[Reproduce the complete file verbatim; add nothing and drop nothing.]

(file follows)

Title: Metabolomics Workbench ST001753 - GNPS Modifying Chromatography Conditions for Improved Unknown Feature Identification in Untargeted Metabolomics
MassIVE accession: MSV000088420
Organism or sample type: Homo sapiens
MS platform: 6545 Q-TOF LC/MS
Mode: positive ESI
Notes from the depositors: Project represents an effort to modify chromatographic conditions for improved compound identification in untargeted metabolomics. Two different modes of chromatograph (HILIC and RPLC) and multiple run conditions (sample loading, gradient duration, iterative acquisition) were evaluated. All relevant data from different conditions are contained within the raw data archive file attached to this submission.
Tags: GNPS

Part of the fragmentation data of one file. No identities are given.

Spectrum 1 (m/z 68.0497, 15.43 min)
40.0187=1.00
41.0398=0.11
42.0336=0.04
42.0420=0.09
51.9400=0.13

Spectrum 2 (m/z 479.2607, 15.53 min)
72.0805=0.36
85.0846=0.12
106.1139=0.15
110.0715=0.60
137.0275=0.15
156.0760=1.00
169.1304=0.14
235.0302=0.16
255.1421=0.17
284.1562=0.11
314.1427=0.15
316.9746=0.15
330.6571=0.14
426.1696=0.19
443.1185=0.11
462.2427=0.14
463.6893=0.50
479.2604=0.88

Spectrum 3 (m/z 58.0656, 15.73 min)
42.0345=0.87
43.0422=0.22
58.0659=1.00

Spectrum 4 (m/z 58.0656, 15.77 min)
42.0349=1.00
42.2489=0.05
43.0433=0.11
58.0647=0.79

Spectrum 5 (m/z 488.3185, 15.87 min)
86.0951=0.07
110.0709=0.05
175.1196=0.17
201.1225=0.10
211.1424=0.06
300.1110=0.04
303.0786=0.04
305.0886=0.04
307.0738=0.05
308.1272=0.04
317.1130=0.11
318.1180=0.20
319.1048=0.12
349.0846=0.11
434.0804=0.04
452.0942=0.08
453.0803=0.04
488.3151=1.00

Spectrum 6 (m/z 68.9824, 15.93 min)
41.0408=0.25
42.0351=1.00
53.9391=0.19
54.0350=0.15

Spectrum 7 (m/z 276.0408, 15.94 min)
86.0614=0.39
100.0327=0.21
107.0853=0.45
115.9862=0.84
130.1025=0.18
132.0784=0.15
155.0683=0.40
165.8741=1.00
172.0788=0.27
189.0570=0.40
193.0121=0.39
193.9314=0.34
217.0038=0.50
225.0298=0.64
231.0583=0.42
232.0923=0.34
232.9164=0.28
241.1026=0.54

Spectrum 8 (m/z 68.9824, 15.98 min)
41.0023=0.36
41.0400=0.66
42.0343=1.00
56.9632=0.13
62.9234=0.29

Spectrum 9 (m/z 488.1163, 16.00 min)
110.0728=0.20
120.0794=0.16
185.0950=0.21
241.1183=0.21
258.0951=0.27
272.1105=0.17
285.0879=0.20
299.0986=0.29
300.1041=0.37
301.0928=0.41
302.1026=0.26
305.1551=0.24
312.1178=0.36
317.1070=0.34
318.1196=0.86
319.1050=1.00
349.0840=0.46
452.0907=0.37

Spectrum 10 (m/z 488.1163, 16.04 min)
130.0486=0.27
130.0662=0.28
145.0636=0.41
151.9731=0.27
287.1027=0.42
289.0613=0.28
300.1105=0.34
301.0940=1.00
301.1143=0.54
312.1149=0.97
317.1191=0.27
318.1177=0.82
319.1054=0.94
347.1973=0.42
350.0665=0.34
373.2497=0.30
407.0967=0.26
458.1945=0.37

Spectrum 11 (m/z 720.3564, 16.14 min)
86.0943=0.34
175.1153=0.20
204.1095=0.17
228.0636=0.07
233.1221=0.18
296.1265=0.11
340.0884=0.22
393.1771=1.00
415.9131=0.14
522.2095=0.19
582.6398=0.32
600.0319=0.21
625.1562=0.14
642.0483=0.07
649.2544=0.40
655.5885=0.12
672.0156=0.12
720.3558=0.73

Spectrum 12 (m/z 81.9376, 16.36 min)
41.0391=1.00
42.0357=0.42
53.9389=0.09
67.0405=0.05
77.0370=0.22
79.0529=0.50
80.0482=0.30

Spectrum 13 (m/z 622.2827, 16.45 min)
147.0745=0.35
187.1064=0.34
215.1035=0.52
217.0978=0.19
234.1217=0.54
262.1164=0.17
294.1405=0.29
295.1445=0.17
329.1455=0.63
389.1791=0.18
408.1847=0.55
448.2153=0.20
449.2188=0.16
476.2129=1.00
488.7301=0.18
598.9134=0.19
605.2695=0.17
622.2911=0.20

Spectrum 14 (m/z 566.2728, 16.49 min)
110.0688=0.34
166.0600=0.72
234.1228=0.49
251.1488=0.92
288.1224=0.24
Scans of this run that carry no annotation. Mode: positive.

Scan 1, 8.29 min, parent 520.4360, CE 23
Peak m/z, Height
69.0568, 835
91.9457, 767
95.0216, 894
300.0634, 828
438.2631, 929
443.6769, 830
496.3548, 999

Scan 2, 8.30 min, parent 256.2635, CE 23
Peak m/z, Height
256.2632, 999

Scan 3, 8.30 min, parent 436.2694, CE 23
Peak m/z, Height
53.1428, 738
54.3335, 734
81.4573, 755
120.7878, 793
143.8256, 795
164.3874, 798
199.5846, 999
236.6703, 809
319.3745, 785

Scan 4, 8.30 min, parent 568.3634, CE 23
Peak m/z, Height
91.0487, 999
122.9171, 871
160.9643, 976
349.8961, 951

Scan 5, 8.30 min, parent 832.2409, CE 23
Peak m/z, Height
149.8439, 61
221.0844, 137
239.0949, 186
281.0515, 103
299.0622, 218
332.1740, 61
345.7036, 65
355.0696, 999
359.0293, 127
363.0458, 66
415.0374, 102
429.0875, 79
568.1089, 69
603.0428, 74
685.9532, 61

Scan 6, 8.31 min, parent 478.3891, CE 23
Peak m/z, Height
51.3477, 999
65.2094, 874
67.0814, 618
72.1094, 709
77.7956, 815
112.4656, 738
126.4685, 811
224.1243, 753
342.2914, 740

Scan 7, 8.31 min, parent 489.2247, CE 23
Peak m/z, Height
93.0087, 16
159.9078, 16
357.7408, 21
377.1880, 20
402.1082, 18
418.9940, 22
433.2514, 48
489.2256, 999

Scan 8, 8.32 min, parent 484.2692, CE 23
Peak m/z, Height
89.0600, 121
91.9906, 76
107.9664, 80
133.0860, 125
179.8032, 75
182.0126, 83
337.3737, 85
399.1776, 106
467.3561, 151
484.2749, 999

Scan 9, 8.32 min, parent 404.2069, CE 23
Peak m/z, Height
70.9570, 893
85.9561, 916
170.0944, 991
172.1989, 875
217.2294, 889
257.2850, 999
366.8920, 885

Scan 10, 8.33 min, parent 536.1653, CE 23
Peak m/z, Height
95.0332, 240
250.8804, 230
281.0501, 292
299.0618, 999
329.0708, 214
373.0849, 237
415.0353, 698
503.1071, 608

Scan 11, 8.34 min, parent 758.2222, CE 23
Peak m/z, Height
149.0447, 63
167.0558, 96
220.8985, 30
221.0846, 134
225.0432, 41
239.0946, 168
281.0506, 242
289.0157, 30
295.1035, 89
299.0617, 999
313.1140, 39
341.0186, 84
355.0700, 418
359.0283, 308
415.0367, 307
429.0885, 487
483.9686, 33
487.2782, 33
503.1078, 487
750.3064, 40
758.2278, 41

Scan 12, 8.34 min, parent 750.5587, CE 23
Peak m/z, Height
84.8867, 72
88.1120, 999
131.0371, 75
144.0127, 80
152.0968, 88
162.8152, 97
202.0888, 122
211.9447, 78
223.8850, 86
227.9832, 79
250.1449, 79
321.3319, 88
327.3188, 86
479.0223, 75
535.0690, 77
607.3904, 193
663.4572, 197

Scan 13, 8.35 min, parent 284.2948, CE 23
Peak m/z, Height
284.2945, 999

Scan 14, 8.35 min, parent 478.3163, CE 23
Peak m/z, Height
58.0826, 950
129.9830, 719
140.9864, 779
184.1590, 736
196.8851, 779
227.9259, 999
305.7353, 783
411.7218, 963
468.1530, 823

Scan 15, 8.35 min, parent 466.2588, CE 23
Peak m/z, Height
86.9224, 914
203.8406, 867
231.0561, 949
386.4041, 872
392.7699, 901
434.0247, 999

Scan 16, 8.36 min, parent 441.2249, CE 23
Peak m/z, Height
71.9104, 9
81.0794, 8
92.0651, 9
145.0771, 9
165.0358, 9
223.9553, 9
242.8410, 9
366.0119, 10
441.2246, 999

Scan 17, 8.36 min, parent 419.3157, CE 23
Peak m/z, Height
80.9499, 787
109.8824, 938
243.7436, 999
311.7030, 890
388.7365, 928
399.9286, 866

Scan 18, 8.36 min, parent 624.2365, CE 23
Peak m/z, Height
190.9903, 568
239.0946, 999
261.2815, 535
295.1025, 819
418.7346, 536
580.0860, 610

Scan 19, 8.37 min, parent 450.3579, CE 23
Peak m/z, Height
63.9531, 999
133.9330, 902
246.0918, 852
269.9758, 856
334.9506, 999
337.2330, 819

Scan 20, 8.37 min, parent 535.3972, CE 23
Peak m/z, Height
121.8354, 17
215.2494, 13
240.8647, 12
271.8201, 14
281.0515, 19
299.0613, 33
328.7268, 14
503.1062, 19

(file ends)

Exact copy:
Title: Metabolomics Workbench ST001753 - GNPS Modifying Chromatography Conditions for Improved Unknown Feature Identification in Untargeted Metabolomics
MassIVE accession: MSV000088420
Organism or sample type: Homo sapiens
MS platform: 6545 Q-TOF LC/MS
Mode: positive ESI
Notes from the depositors: Project represents an effort to modify chromatographic conditions for improved compound identification in untargeted metabolomics. Two different modes of chromatograph (HILIC and RPLC) and multiple run conditions (sample loading, gradient duration, iterative acquisition) were evaluated. All relevant data from different conditions are contained within the raw data archive file attached to this submission.
Tags: GNPS

Part of the fragmentation data of one file. No identities are given.

Spectrum 1 (m/z 68.0497, 15.43 min)
40.0187=1.00
41.0398=0.11
42.0336=0.04
42.0420=0.09
51.9400=0.13

Spectrum 2 (m/z 479.2607, 15.53 min)
72.0805=0.36
85.0846=0.12
106.1139=0.15
110.0715=0.60
137.0275=0.15
156.0760=1.00
169.1304=0.14
235.0302=0.16
255.1421=0.17
284.1562=0.11
314.1427=0.15
316.9746=0.15
330.6571=0.14
426.1696=0.19
443.1185=0.11
462.2427=0.14
463.6893=0.50
479.2604=0.88

Spectrum 3 (m/z 58.0656, 15.73 min)
42.0345=0.87
43.0422=0.22
58.0659=1.00

Spectrum 4 (m/z 58.0656, 15.77 min)
42.0349=1.00
42.2489=0.05
43.0433=0.11
58.0647=0.79

Spectrum 5 (m/z 488.3185, 15.87 min)
86.0951=0.07
110.0709=0.05
175.1196=0.17
201.1225=0.10
211.1424=0.06
300.1110=0.04
303.0786=0.04
305.0886=0.04
307.0738=0.05
308.1272=0.04
317.1130=0.11
318.1180=0.20
319.1048=0.12
349.0846=0.11
434.0804=0.04
452.0942=0.08
453.0803=0.04
488.3151=1.00

Spectrum 6 (m/z 68.9824, 15.93 min)
41.0408=0.25
42.0351=1.00
53.9391=0.19
54.0350=0.15

Spectrum 7 (m/z 276.0408, 15.94 min)
86.0614=0.39
100.0327=0.21
107.0853=0.45
115.9862=0.84
130.1025=0.18
132.0784=0.15
155.0683=0.40
165.8741=1.00
172.0788=0.27
189.0570=0.40
193.0121=0.39
193.9314=0.34
217.0038=0.50
225.0298=0.64
231.0583=0.42
232.0923=0.34
232.9164=0.28
241.1026=0.54

Spectrum 8 (m/z 68.9824, 15.98 min)
41.0023=0.36
41.0400=0.66
42.0343=1.00
56.9632=0.13
62.9234=0.29

Spectrum 9 (m/z 488.1163, 16.00 min)
110.0728=0.20
120.0794=0.16
185.0950=0.21
241.1183=0.21
258.0951=0.27
272.1105=0.17
285.0879=0.20
299.0986=0.29
300.1041=0.37
301.0928=0.41
302.1026=0.26
305.1551=0.24
312.1178=0.36
317.1070=0.34
318.1196=0.86
319.1050=1.00
349.0840=0.46
452.0907=0.37

Spectrum 10 (m/z 488.1163, 16.04 min)
130.0486=0.27
130.0662=0.28
145.0636=0.41
151.9731=0.27
287.1027=0.42
289.0613=0.28
300.1105=0.34
301.0940=1.00
301.1143=0.54
312.1149=0.97
317.1191=0.27
318.1177=0.82
319.1054=0.94
347.1973=0.42
350.0665=0.34
373.2497=0.30
407.0967=0.26
458.1945=0.37

Spectrum 11 (m/z 720.3564, 16.14 min)
86.0943=0.34
175.1153=0.20
204.1095=0.17
228.0636=0.07
233.1221=0.18
296.1265=0.11
340.0884=0.22
393.1771=1.00
415.9131=0.14
522.2095=0.19
582.6398=0.32
600.0319=0.21
625.1562=0.14
642.0483=0.07
649.2544=0.40
655.5885=0.12
672.0156=0.12
720.3558=0.73

Spectrum 12 (m/z 81.9376, 16.36 min)
41.0391=1.00
42.0357=0.42
53.9389=0.09
67.0405=0.05
77.0370=0.22
79.0529=0.50
80.0482=0.30

Spectrum 13 (m/z 622.2827, 16.45 min)
147.0745=0.35
187.1064=0.34
215.1035=0.52
217.0978=0.19
234.1217=0.54
262.1164=0.17
294.1405=0.29
295.1445=0.17
329.1455=0.63
389.1791=0.18
408.1847=0.55
448.2153=0.20
449.2188=0.16
476.2129=1.00
488.7301=0.18
598.9134=0.19
605.2695=0.17
622.2911=0.20

Spectrum 14 (m/z 566.2728, 16.49 min)
110.0688=0.34
166.0600=0.72
234.1228=0.49
251.1488=0.92
288.1224=0.24
Scans of this run that carry no annotation. Mode: positive.

Scan 1, 8.29 min, parent 520.4360, CE 23
Peak m/z, Height
69.0568, 835
91.9457, 767
95.0216, 894
300.0634, 828
438.2631, 929
443.6769, 830
496.3548, 999

Scan 2, 8.30 min, parent 256.2635, CE 23
Peak m/z, Height
256.2632, 999

Scan 3, 8.30 min, parent 436.2694, CE 23
Peak m/z, Height
53.1428, 738
54.3335, 734
81.4573, 755
120.7878, 793
143.8256, 795
164.3874, 798
199.5846, 999
236.6703, 809
319.3745, 785

Scan 4, 8.30 min, parent 568.3634, CE 23
Peak m/z, Height
91.0487, 999
122.9171, 871
160.9643, 976
349.8961, 951

Scan 5, 8.30 min, parent 832.2409, CE 23
Peak m/z, Height
149.8439, 61
221.0844, 137
239.0949, 186
281.0515, 103
299.0622, 218
332.1740, 61
345.7036, 65
355.0696, 999
359.0293, 127
363.0458, 66
415.0374, 102
429.0875, 79
568.1089, 69
603.0428, 74
685.9532, 61

Scan 6, 8.31 min, parent 478.3891, CE 23
Peak m/z, Height
51.3477, 999
65.2094, 874
67.0814, 618
72.1094, 709
77.7956, 815
112.4656, 738
126.4685, 811
224.1243, 753
342.2914, 740

Scan 7, 8.31 min, parent 489.2247, CE 23
Peak m/z, Height
93.0087, 16
159.9078, 16
357.7408, 21
377.1880, 20
402.1082, 18
418.9940, 22
433.2514, 48
489.2256, 999

Scan 8, 8.32 min, parent 484.2692, CE 23
Peak m/z, Height
89.0600, 121
91.9906, 76
107.9664, 80
133.0860, 125
179.8032, 75
182.0126, 83
337.3737, 85
399.1776, 106
467.3561, 151
484.2749, 999

Scan 9, 8.32 min, parent 404.2069, CE 23
Peak m/z, Height
70.9570, 893
85.9561, 916
170.0944, 991
172.1989, 875
217.2294, 889
257.2850, 999
366.8920, 885

Scan 10, 8.33 min, parent 536.1653, CE 23
Peak m/z, Height
95.0332, 240
250.8804, 230
281.0501, 292
299.0618, 999
329.0708, 214
373.0849, 237
415.0353, 698
503.1071, 608

Scan 11, 8.34 min, parent 758.2222, CE 23
Peak m/z, Height
149.0447, 63
167.0558, 96
220.8985, 30
221.0846, 134
225.0432, 41
239.0946, 168
281.0506, 242
289.0157, 30
295.1035, 89
299.0617, 999
313.1140, 39
341.0186, 84
355.0700, 418
359.0283, 308
415.0367, 307
429.0885, 487
483.9686, 33
487.2782, 33
503.1078, 487
750.3064, 40
758.2278, 41

Scan 12, 8.34 min, parent 750.5587, CE 23
Peak m/z, Height
84.8867, 72
88.1120, 999
131.0371, 75
144.0127, 80
152.0968, 88
162.8152, 97
202.0888, 122
211.9447, 78
223.8850, 86
227.9832, 79
250.1449, 79
321.3319, 88
327.3188, 86
479.0223, 75
535.0690, 77
607.3904, 193
663.4572, 197

Scan 13, 8.35 min, parent 284.2948, CE 23
Peak m/z, Height
284.2945, 999

Scan 14, 8.35 min, parent 478.3163, CE 23
Peak m/z, Height
58.0826, 950
129.9830, 719
140.9864, 779
184.1590, 736
196.8851, 779
227.9259, 999
305.7353, 783
411.7218, 963
468.1530, 823

Scan 15, 8.35 min, parent 466.2588, CE 23
Peak m/z, Height
86.9224, 914
203.8406, 867
231.0561, 949
386.4041, 872
392.7699, 901
434.0247, 999

Scan 16, 8.36 min, parent 441.2249, CE 23
Peak m/z, Height
71.9104, 9
81.0794, 8
92.0651, 9
145.0771, 9
165.0358, 9
223.9553, 9
242.8410, 9
366.0119, 10
441.2246, 999

Scan 17, 8.36 min, parent 419.3157, CE 23
Peak m/z, Height
80.9499, 787
109.8824, 938
243.7436, 999
311.7030, 890
388.7365, 928
399.9286, 866

Scan 18, 8.36 min, parent 624.2365, CE 23
Peak m/z, Height
190.9903, 568
239.0946, 999
261.2815, 535
295.1025, 819
418.7346, 536
580.0860, 610

Scan 19, 8.37 min, parent 450.3579, CE 23
Peak m/z, Height
63.9531, 999
133.9330, 902
246.0918, 852
269.9758, 856
334.9506, 999
337.2330, 819

Scan 20, 8.37 min, parent 535.3972, CE 23
Peak m/z, Height
121.8354, 17
215.2494, 13
240.8647, 12
271.8201, 14
281.0515, 19
299.0613, 33
328.7268, 14
503.1062, 19